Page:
Survival of African Culture on an 18th Century Sugar Plantation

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On an 18th century British plantation there was constant battle between slaves and planters, for the slaves needed to keep their cultural forms alive. Harsh treatment of slaves by the planter, often forced slaves to resort to various forms of resistance in order to keep their cultural forms alive. While the slaves of the plantation were able outsmart the planter at times, the planter also devised wicked schemes that made life for slaves extremely difficult. Cultural forms practiced by African slaves on the plantations included music, dance, festivals, food and religion. Music, to slaves was a form of expression of a people who had hope. Music was expressed in the form of singing and drumming. Although the drum seemed like a simple piece of African art to the planter, it was actually a powerful tool used by the slaves for purposes of communication. Music was extremely crucial for slaves in keeping their culture alive, as a lot of the folk tales were handed down through song from previous generations. Songs spoke of life back in Africa and the many hardships faced by these people. Besides music, cultural forms were kept alive on the plantation during the period of the slave trade, when imported slaves from Africa shared information about their homeland with the creoles already on the plantation. This was very common because when a newly arrived African was put on the plantation, he or she could educate and refresh the minds of the older slaves of their homeland and rekindle traditions which may have died away due to many years of absence. An instance where this occurred was when newly imported African slaves went through the ‘seasoning’ period, as Claypole (2001) states “They learned to use some of the European language and to live and work in the way enforced by European planters. But at the same time links with the traditions of Africa were strengthened. In some cases they could even make slaves better informed about their homeland.” Another strategy used by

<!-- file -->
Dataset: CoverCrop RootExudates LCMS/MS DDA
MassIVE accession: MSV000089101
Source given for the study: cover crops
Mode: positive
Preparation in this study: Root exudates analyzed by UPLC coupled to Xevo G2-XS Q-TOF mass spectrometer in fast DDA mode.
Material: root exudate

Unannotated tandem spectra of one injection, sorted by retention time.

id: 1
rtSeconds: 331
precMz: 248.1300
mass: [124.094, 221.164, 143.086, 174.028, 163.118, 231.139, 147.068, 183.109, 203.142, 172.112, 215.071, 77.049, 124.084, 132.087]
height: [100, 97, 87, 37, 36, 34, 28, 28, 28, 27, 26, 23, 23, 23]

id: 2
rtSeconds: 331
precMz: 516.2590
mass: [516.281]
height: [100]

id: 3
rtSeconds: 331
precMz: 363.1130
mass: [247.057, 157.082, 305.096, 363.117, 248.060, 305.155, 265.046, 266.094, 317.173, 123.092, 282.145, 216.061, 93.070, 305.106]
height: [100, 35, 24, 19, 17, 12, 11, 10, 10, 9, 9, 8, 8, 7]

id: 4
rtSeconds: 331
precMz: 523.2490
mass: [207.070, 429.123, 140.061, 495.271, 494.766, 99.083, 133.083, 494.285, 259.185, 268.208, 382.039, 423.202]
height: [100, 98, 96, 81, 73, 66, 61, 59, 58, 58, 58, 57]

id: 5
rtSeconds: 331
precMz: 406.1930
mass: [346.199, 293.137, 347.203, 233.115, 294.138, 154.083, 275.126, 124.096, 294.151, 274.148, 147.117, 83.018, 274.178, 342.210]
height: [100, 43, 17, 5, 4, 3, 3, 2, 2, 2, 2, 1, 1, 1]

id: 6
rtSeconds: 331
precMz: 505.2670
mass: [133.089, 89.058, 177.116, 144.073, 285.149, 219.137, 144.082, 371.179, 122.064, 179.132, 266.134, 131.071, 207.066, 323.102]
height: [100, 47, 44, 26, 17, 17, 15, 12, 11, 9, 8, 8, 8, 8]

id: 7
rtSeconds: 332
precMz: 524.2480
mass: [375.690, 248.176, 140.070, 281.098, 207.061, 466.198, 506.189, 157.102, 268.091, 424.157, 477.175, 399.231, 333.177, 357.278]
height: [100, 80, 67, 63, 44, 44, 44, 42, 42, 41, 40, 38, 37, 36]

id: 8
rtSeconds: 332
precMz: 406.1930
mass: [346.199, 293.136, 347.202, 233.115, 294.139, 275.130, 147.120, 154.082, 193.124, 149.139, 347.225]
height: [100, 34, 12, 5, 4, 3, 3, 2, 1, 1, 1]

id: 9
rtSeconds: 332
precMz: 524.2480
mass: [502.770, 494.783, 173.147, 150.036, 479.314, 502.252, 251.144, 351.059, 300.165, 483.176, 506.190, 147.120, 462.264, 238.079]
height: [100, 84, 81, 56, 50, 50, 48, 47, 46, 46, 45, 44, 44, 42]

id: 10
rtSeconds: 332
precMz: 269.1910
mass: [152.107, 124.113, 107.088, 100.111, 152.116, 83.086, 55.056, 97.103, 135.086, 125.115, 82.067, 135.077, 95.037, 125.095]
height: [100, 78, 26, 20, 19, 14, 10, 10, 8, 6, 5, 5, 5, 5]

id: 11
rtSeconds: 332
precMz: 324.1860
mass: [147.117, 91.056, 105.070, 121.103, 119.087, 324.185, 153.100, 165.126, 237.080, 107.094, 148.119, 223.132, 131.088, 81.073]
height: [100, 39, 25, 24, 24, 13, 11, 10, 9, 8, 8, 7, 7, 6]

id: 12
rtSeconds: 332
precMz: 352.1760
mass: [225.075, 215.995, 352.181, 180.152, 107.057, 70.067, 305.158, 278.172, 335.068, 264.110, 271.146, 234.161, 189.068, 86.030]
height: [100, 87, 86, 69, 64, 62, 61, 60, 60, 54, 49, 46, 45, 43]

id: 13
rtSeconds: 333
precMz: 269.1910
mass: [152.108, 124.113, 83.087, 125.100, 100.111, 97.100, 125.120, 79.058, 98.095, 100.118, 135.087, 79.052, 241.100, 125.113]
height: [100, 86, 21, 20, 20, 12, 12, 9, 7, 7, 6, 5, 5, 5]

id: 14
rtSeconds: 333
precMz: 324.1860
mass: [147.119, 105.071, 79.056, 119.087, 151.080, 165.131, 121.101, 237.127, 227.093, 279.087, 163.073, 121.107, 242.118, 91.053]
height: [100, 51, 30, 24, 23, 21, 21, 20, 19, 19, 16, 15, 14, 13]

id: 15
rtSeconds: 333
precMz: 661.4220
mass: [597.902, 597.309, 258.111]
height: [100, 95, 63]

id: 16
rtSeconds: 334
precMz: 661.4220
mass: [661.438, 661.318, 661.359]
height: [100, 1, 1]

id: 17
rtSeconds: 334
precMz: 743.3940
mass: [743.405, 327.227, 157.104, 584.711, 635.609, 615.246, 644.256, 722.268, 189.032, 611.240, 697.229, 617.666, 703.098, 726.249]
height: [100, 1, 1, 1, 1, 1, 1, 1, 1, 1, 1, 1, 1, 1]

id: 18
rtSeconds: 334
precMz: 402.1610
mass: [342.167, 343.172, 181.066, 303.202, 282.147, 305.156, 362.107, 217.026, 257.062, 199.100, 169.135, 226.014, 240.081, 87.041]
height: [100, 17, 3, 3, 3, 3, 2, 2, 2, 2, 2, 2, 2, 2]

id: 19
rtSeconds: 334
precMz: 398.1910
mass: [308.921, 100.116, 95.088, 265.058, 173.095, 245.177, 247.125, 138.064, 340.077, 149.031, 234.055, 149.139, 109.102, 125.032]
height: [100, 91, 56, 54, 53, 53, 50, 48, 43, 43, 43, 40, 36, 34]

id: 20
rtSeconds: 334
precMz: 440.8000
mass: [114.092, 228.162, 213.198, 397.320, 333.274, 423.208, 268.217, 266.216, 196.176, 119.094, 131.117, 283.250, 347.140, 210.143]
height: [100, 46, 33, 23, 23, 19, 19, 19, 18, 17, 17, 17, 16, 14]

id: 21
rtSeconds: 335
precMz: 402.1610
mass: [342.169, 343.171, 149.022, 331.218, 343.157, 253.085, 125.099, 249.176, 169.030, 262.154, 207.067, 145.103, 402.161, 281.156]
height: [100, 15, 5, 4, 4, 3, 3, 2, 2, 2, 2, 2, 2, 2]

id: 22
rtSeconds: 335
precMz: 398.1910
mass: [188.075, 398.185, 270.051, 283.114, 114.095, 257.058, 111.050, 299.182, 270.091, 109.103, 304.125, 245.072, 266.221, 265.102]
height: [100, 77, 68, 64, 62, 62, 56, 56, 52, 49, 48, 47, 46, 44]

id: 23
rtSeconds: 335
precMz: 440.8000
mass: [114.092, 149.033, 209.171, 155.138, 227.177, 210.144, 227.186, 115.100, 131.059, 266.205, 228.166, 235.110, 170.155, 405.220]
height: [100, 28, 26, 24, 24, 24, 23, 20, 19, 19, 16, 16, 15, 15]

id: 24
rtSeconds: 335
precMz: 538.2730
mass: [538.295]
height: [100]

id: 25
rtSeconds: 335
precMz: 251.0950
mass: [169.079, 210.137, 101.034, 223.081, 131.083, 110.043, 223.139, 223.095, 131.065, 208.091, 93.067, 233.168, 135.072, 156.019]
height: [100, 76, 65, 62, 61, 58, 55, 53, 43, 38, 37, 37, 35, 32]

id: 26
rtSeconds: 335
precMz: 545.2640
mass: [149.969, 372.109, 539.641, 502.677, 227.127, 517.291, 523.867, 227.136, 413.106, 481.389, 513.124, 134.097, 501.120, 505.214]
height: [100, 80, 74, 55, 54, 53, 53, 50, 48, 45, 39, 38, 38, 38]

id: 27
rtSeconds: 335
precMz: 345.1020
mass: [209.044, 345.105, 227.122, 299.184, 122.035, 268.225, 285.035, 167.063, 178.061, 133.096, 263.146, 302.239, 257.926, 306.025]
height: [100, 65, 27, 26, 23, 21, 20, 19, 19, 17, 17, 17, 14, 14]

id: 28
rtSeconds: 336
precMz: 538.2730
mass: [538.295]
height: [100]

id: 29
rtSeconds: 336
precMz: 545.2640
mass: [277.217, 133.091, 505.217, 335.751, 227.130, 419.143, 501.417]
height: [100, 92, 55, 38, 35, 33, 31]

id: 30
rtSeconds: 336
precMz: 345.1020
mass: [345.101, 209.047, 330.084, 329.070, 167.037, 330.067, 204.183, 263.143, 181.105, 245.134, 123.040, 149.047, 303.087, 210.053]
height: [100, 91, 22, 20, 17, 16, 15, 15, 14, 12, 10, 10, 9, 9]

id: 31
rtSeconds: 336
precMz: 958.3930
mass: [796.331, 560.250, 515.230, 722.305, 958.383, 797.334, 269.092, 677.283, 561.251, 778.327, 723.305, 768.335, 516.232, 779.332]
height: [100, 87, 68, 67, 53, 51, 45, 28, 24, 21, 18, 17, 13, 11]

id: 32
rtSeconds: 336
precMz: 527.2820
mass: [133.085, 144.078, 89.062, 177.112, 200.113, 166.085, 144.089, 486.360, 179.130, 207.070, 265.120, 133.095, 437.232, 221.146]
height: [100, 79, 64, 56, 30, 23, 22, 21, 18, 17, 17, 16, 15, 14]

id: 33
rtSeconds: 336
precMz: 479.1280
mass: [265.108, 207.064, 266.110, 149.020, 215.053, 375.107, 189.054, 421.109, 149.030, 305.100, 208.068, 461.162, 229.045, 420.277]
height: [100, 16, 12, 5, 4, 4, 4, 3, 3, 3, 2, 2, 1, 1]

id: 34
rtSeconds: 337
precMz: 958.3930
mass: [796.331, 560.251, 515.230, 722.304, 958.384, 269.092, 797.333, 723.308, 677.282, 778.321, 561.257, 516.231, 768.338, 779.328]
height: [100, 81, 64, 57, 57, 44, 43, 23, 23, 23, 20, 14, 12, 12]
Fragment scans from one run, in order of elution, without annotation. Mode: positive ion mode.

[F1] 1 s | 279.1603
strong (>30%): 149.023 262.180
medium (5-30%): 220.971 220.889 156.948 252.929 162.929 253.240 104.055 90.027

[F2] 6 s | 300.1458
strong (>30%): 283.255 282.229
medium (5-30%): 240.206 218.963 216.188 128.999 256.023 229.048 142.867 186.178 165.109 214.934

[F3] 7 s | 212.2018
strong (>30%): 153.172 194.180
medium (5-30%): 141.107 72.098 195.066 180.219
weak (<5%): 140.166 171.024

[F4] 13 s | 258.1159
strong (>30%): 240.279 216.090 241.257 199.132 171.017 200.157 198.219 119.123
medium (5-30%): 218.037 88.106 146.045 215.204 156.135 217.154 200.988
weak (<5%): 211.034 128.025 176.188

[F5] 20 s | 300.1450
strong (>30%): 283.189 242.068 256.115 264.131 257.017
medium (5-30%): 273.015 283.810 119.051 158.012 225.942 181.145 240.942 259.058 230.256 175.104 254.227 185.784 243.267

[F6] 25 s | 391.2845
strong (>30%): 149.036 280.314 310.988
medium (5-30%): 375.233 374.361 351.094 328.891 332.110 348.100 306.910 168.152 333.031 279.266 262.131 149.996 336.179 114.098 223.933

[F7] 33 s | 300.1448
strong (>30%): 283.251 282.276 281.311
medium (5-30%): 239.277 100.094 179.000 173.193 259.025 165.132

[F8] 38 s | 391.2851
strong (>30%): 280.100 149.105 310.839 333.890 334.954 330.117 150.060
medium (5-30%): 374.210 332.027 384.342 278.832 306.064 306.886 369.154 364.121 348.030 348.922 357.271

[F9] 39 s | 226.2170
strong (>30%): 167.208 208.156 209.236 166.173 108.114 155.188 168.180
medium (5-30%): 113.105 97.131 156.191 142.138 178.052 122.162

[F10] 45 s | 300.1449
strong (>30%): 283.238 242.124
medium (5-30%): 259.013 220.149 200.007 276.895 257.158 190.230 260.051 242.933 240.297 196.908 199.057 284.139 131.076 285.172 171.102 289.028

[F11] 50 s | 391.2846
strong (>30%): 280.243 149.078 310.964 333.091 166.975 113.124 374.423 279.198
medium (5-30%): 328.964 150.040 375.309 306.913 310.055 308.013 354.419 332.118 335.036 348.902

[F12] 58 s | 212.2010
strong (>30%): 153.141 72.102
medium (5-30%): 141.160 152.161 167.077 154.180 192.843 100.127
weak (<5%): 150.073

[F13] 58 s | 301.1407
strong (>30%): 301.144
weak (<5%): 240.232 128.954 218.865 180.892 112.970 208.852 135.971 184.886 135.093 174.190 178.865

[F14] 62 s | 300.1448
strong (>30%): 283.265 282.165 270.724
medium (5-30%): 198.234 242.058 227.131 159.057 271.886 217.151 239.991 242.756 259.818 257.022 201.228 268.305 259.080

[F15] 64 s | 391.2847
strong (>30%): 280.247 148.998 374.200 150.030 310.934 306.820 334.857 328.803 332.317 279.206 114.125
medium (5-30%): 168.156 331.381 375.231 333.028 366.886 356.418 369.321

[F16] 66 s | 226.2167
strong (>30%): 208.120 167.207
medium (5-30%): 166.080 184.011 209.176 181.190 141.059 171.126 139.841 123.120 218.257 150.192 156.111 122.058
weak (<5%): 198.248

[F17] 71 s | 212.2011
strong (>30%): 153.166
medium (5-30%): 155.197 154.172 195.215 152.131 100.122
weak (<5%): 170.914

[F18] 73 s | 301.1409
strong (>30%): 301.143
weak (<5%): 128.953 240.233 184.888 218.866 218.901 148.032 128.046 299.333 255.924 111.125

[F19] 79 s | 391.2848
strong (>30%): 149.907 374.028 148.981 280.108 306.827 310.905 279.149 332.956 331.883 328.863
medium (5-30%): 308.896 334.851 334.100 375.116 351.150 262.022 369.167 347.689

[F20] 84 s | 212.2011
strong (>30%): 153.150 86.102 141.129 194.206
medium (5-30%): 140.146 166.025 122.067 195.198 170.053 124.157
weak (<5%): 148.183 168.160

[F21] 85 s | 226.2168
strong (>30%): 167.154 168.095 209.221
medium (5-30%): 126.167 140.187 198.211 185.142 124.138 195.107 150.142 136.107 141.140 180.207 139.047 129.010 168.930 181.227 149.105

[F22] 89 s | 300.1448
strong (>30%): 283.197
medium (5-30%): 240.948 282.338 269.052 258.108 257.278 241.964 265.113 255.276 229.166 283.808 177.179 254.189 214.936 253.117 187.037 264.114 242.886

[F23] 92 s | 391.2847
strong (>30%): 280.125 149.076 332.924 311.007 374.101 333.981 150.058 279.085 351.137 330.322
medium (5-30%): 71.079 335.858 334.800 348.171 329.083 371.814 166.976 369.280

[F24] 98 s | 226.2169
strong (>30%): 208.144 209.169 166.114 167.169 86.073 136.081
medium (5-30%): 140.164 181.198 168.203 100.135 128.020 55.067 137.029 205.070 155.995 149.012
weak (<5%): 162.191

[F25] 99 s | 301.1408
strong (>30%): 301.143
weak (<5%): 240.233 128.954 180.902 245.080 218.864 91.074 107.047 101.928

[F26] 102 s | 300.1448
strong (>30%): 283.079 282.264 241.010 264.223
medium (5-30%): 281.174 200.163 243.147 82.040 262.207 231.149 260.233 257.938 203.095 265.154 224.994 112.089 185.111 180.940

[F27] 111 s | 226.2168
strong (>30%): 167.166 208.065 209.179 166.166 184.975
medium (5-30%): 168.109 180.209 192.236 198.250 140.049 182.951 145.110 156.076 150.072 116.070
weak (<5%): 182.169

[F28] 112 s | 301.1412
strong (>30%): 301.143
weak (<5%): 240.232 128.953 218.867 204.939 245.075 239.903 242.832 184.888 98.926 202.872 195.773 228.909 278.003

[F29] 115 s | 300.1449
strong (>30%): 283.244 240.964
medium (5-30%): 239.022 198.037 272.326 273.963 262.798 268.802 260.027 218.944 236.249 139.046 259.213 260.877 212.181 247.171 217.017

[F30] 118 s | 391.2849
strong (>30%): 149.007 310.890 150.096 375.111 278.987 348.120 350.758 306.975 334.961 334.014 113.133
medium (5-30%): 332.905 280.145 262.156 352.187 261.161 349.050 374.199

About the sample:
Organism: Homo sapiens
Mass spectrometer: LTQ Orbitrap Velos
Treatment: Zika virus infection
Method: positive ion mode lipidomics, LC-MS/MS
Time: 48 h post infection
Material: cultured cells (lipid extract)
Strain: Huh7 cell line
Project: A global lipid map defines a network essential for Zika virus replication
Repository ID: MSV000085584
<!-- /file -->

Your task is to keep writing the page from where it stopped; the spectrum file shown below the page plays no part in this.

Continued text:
Bibliography: -Beckles H. Sheperd V. (1991) “Caribbean Slave Society and Economy a Student Reader.” Ian Randle Publishers Ltd. -Hamilton-Willie D. (2003) “Lest You Forget: Caribbean Economy and Slavery”. Jamaica Publishing House Ltd. -Claypole W. Robottom J. (2001) “Caribbean Story: Book 1” Carlong Publishers (Caribbean) Ltd.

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